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Surely not everything has to be about politics? Below I copy a letter published in the journalAmerican Speechin 1961 that provides some academic credibility to the all important “Shm.”
ON YIDDISH SHM-
American Speech, Vol. 36, No. 4 (December, 1961), pp. 302-303.
A decade ago, Leo Spitzer recorded some popular manifestations of the Yiddishshm- formula of derogation (fancy-shmancy,Plato-Shmato, and so on), in speech, comic strip, magazine, book, and movie. Several years later the present writer added specimens from television and from magazine-quoted speech of official Washington.
The usage has clearly become more widespread. In one issue of theNew Yorker(Dec. 1, 1956, pp. 232 and 189), two different advertisements made use of the formula. One was by the conservative book publisher Macmillan, crying: ‘Sibling Schmibling! You needBaby Makes Four.’ The other was by a Philadelphia camera company (Konica) that declaimed a tongue-twisting: ‘Gadgets, Schmadgets ... as Long as It Takes Pictures!’ Another example is in a recent advertisement of the Berlitz Schools, inHarper’s, May, 1961, p. I5, headed ‘French-Schmench/It's All Greek to Me.’ The second of these three examples is, of course, a derivative of the old ‘Cancer, shmancer,abi gezunt’- ‘Cancer, shmancer, as long as you're healthy’ -which, as I have noted earlier, was utilized in a Herblock cartoon on the Atomic Energy Commission: ‘Mutations, Shmutations-Long as You’re Healthy.’
Indeed, even greeting cards have ‘gotten into the act’: ‘Freud, Schmoid, as Long as It’s Enjoyed-Happy Anniversary.’
The recent animated film, ‘1001 Arabian Nights,’ featuring the nearsighted Mr. Magoo, contained the line: 'Magoo, Mashmoo, I'll kill the miserable wretch!’
Even the toy market has been invaded. A construction set named ‘Krazy Ikes’ (Whitman Publishing Co., Racine, Wis.) provides a brochure illustrating many human and animal figures to be made with its plastic pieces, the models being given humorous names like ‘Crocodike,’ ‘Ikestrich,’ ‘Hunter- Ike,’ and so on, including ‘Shmike,’ a pathetic little creature without arms.
As I have noted before, the formula has been applied with different punctuation, sometimes with a hyphen (fancy-shmancy), sometimes with a comma (pretty, shmetty) and sometimes, as in the example from the Macmillan advertisement quoted above, with no punctuation at all. In theNew Yorker’s comment ‘Oh confusion schmooshun,’ quoted by Spitzer in his first cited work, we have not only the unpunctuated form, but one which is both shortened and changed in spelling. (The ‘classical’version would have been:confusion, conshmusion.)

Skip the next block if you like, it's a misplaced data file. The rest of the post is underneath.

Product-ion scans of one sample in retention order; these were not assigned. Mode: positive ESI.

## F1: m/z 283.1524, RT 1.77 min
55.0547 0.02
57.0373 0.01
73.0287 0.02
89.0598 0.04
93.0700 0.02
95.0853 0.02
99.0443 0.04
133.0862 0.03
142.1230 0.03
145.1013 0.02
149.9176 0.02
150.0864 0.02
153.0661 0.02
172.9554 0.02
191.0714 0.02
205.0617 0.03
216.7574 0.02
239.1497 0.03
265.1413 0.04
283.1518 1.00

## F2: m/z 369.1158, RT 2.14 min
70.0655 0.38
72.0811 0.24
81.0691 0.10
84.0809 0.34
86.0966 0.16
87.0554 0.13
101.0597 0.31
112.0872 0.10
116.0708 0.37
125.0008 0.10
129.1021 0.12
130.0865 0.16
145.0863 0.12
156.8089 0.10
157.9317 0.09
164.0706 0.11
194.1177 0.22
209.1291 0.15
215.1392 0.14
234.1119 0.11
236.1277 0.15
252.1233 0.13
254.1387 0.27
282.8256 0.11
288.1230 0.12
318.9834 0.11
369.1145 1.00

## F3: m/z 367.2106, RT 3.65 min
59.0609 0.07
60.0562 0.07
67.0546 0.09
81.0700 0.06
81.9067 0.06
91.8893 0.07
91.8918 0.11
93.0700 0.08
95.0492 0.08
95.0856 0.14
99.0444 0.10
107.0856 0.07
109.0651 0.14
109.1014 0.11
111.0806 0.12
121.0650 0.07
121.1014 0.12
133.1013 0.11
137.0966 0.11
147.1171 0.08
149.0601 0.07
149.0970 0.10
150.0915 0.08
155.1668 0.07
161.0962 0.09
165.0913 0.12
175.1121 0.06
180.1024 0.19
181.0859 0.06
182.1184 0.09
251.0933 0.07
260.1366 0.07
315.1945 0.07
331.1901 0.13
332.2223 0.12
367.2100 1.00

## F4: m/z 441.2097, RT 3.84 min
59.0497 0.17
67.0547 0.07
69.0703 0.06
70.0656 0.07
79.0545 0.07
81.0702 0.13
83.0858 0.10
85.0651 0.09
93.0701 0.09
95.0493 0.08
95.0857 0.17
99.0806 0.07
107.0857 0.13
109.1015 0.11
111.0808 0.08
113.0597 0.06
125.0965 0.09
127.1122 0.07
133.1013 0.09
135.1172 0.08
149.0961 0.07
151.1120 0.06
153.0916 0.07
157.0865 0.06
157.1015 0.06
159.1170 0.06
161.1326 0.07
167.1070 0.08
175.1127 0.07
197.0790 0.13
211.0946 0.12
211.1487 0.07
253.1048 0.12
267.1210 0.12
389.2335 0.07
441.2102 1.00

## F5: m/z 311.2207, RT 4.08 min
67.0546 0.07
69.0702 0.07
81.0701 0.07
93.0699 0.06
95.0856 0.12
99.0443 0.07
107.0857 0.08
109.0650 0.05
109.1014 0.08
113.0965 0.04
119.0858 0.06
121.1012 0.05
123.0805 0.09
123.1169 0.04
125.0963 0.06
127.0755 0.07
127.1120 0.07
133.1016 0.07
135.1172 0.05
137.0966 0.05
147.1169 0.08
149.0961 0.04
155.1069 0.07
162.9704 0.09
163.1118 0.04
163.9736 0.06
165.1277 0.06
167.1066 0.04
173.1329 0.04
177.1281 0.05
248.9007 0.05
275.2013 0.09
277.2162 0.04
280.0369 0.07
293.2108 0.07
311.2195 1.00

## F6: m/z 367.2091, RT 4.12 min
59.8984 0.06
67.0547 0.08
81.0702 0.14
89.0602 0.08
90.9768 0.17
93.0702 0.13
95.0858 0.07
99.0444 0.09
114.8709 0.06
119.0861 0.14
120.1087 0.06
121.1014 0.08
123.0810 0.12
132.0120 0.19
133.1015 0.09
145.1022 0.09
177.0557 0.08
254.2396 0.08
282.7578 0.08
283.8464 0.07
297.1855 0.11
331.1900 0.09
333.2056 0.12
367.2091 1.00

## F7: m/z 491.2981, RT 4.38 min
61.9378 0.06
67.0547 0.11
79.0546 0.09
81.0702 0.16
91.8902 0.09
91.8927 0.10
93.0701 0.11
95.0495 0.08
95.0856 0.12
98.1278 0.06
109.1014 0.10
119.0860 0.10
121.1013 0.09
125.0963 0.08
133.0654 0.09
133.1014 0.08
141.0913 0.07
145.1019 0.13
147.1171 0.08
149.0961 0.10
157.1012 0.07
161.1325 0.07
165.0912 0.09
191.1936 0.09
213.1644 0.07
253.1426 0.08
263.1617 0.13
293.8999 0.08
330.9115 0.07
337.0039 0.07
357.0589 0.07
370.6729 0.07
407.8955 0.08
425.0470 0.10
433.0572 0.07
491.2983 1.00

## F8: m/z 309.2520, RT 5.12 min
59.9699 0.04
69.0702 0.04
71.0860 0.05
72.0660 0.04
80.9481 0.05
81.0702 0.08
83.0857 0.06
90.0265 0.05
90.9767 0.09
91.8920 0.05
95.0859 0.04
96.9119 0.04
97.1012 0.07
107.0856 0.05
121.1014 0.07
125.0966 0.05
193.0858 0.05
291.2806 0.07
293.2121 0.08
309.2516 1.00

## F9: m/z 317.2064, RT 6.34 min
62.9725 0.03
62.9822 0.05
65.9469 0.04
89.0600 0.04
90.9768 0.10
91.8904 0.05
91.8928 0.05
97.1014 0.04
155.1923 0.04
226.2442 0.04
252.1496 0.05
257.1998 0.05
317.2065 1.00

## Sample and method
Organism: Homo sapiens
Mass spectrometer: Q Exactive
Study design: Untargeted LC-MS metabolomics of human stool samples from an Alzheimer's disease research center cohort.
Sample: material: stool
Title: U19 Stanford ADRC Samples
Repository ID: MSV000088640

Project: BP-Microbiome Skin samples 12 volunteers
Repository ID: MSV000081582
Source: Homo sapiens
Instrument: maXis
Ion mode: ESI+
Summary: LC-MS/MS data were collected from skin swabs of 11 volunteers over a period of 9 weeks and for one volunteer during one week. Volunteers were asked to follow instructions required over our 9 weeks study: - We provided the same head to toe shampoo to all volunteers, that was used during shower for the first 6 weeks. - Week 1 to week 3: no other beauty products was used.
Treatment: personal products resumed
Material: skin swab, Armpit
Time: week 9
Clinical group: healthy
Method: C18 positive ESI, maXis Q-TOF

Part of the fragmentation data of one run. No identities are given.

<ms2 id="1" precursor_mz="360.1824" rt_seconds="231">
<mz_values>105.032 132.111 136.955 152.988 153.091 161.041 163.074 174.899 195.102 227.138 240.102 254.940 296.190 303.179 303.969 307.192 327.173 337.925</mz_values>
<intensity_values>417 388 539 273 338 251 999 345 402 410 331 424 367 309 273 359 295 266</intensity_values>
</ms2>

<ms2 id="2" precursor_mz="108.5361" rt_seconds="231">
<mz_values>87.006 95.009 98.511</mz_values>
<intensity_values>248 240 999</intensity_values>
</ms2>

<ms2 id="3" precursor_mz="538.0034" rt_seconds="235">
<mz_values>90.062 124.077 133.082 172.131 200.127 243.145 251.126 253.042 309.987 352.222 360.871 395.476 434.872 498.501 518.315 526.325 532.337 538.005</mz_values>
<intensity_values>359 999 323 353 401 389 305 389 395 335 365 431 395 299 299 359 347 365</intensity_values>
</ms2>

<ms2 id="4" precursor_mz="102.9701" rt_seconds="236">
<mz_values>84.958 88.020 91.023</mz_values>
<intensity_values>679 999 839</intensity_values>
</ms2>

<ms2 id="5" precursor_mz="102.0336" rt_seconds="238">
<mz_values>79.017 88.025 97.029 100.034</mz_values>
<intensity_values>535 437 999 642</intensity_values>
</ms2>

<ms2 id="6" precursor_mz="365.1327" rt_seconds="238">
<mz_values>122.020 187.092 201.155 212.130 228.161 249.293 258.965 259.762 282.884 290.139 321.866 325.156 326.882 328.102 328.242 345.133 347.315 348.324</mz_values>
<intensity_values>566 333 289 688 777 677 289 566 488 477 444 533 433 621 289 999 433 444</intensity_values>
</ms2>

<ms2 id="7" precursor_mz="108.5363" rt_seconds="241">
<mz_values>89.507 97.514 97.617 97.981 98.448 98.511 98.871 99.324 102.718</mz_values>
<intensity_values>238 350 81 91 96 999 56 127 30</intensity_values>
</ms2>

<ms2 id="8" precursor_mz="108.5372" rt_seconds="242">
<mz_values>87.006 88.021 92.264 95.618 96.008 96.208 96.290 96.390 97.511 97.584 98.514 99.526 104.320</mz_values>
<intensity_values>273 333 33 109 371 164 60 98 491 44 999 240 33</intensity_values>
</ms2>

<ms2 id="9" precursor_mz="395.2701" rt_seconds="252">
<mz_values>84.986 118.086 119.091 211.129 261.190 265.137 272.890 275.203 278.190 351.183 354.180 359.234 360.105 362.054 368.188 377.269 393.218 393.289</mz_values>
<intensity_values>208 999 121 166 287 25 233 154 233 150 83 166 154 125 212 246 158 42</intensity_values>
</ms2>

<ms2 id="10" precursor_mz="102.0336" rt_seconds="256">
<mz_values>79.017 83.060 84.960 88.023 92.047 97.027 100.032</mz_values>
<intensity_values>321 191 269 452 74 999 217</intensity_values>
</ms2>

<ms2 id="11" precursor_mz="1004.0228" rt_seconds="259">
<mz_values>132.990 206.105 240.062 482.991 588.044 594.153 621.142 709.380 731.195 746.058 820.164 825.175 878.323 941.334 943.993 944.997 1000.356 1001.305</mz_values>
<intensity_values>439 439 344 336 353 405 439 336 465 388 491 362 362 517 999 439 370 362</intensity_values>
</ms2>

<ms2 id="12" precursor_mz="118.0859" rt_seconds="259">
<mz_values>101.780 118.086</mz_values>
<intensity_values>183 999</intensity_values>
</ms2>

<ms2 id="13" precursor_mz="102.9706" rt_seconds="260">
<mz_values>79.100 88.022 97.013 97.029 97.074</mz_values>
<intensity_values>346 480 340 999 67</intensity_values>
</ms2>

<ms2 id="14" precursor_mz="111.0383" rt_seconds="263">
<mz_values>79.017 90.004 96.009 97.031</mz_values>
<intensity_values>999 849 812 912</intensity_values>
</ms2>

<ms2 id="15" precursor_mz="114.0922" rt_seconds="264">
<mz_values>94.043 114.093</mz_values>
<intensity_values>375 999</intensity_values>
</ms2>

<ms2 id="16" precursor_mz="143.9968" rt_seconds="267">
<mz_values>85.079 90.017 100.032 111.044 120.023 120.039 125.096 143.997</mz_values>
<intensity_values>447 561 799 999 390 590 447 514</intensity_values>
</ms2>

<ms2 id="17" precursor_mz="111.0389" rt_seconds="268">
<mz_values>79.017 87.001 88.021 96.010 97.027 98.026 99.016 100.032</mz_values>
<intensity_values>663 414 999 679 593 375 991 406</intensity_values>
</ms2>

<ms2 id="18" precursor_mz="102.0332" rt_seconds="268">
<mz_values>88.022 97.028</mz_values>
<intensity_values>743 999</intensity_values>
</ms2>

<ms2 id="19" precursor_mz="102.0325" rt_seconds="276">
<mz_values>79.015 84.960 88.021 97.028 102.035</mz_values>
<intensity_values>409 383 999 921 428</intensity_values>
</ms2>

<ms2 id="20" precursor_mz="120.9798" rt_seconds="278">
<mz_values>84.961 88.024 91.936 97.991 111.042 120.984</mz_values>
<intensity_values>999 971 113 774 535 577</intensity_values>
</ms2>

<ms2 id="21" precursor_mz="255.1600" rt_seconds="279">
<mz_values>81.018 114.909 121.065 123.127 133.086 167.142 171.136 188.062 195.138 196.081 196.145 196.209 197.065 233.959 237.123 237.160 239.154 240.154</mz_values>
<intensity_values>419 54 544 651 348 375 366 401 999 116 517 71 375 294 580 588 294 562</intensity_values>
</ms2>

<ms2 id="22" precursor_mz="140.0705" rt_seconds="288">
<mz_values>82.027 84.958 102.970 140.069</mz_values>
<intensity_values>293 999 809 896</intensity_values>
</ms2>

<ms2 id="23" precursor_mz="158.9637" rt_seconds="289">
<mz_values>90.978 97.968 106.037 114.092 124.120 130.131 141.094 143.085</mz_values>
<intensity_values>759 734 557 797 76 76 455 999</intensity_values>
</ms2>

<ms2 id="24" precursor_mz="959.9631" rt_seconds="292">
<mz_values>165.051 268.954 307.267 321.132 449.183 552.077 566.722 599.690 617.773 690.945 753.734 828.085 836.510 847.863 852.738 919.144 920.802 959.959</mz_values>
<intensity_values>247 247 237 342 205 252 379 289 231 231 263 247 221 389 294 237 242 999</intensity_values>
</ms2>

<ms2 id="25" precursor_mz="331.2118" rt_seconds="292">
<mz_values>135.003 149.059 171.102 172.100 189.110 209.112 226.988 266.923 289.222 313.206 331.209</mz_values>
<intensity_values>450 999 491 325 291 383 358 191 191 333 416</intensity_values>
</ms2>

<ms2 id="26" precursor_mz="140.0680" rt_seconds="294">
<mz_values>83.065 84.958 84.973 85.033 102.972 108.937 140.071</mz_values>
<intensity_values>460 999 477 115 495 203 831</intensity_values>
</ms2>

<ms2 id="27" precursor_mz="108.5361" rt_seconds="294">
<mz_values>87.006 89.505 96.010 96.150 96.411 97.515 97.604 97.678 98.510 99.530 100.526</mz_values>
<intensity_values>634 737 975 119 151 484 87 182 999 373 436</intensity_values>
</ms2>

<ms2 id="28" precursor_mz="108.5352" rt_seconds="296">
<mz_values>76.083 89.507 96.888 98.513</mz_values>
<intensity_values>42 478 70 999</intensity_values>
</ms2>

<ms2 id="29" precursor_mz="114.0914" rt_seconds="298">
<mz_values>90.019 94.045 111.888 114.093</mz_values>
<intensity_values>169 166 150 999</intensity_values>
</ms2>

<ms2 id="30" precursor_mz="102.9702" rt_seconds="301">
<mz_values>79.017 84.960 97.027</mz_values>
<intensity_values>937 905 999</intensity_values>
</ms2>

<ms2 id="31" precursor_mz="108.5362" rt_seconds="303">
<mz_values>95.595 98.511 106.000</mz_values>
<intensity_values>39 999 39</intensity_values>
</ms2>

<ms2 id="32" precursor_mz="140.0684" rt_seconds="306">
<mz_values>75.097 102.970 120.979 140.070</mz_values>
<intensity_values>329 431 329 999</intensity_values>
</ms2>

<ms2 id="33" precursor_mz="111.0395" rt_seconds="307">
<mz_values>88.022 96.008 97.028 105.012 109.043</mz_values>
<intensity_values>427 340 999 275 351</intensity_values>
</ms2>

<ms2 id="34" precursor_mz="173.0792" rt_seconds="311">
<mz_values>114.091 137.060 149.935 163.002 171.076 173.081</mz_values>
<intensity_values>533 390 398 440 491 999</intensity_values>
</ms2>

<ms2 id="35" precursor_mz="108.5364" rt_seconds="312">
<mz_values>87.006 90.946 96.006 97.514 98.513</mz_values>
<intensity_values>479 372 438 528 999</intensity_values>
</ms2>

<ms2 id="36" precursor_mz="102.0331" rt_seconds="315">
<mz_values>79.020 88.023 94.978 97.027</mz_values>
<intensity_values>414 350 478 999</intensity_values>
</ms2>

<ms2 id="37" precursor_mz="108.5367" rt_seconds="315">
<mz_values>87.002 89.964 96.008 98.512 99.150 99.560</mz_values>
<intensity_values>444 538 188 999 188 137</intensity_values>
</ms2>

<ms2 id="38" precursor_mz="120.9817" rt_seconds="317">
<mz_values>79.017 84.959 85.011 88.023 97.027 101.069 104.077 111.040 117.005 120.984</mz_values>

A basically similar (unpunctuated and truncated) form recently appeared in my local Pennsylvania newspaper, the EastonExpress, Feb. 18, 1960, p. 5, col. 2, in a letter disputing David Susskind’s evaluation of television’s Jack Paar: ‘“Deliciously Irreverent?” Irreverent Schmeverent!’ Still another version occurred in a communication to the New YorkTimes(March 1, 1959, Section X, p. 3), in which theshwas retained and themchanged to fit the letter in the first half (Gwen, Schwenin place ofGwen, Shmen): ‘My husband spotted Gwen Verdon as a potential star ... so we have followed her career with interest, but Gwen, Schwen, the play’s the thing, and “Redhead” is an obvious, silly little story.’
This last may have been a printer’s error. Whether it is or not, we probably should expect additional variations on the ‘twin-form’ theme, which has been dealt with in scholarly detail by Spitzer. It is safe to surmise that these further usages, like the examples already quoted, will be offered with little awareness of the suggestive element in theshm- cluster. This element has been accorded definitive discussion in the cited article by Roback.
LILLIAN MERMIN FEINSILVER
 Leo Spitzer, ‘Confusion Schmooshun,’Journalof English and Germanic Philology, LI (1952), 226-27.
 ‘Yiddish and American English,’ ChicagoJewish Forum, XIV (1955-56), 71, and ‘TV Talks Yiddish,’ibid., XV (1957), 228-29.
 ‘TV Talks Yiddish,’p. 229.
 This contains not only the deprecatingshm- but- perhaps unwittingly- the much-discussed ‘shmoo’ of cartoonist Al Capp. See Leo Spitzer, ‘The Shmoo,’American Speech, XXV (1950), 69-70; A. A. Roback, ‘Shmoo and Shmo: the Psychoanalytic Implications,’Complex(Spring, 195 I), pp. 3-15; and Allan H. Orrick, ‘On the Etymology of “Shmoo,”’American Speech, XXIX(1954), 156.
 See footnote 2.
 That article was not listed in the indexes and was apparently unknown to Spitzer, to Orrick, and to Thomas Pyles, who attempted a survey of Yiddish terms, includingshmooandshmoin hisWords and Ways of American English(New York, 1952), as well as to Wentworth and Flexner, whose outspoken new compendium,Dictionary of American Slang, is surprisingly unaware in its treatment ofshmo. For brief notes onschmo, see Pyles,op. cit., 208-10, and my ‘Shmo, Shmog, and Shnook,’American Speech, XXXI (1956), 236-37. This last note too was written without knowledge of Roback’s contribution, which came to my attention quite by accident several years later.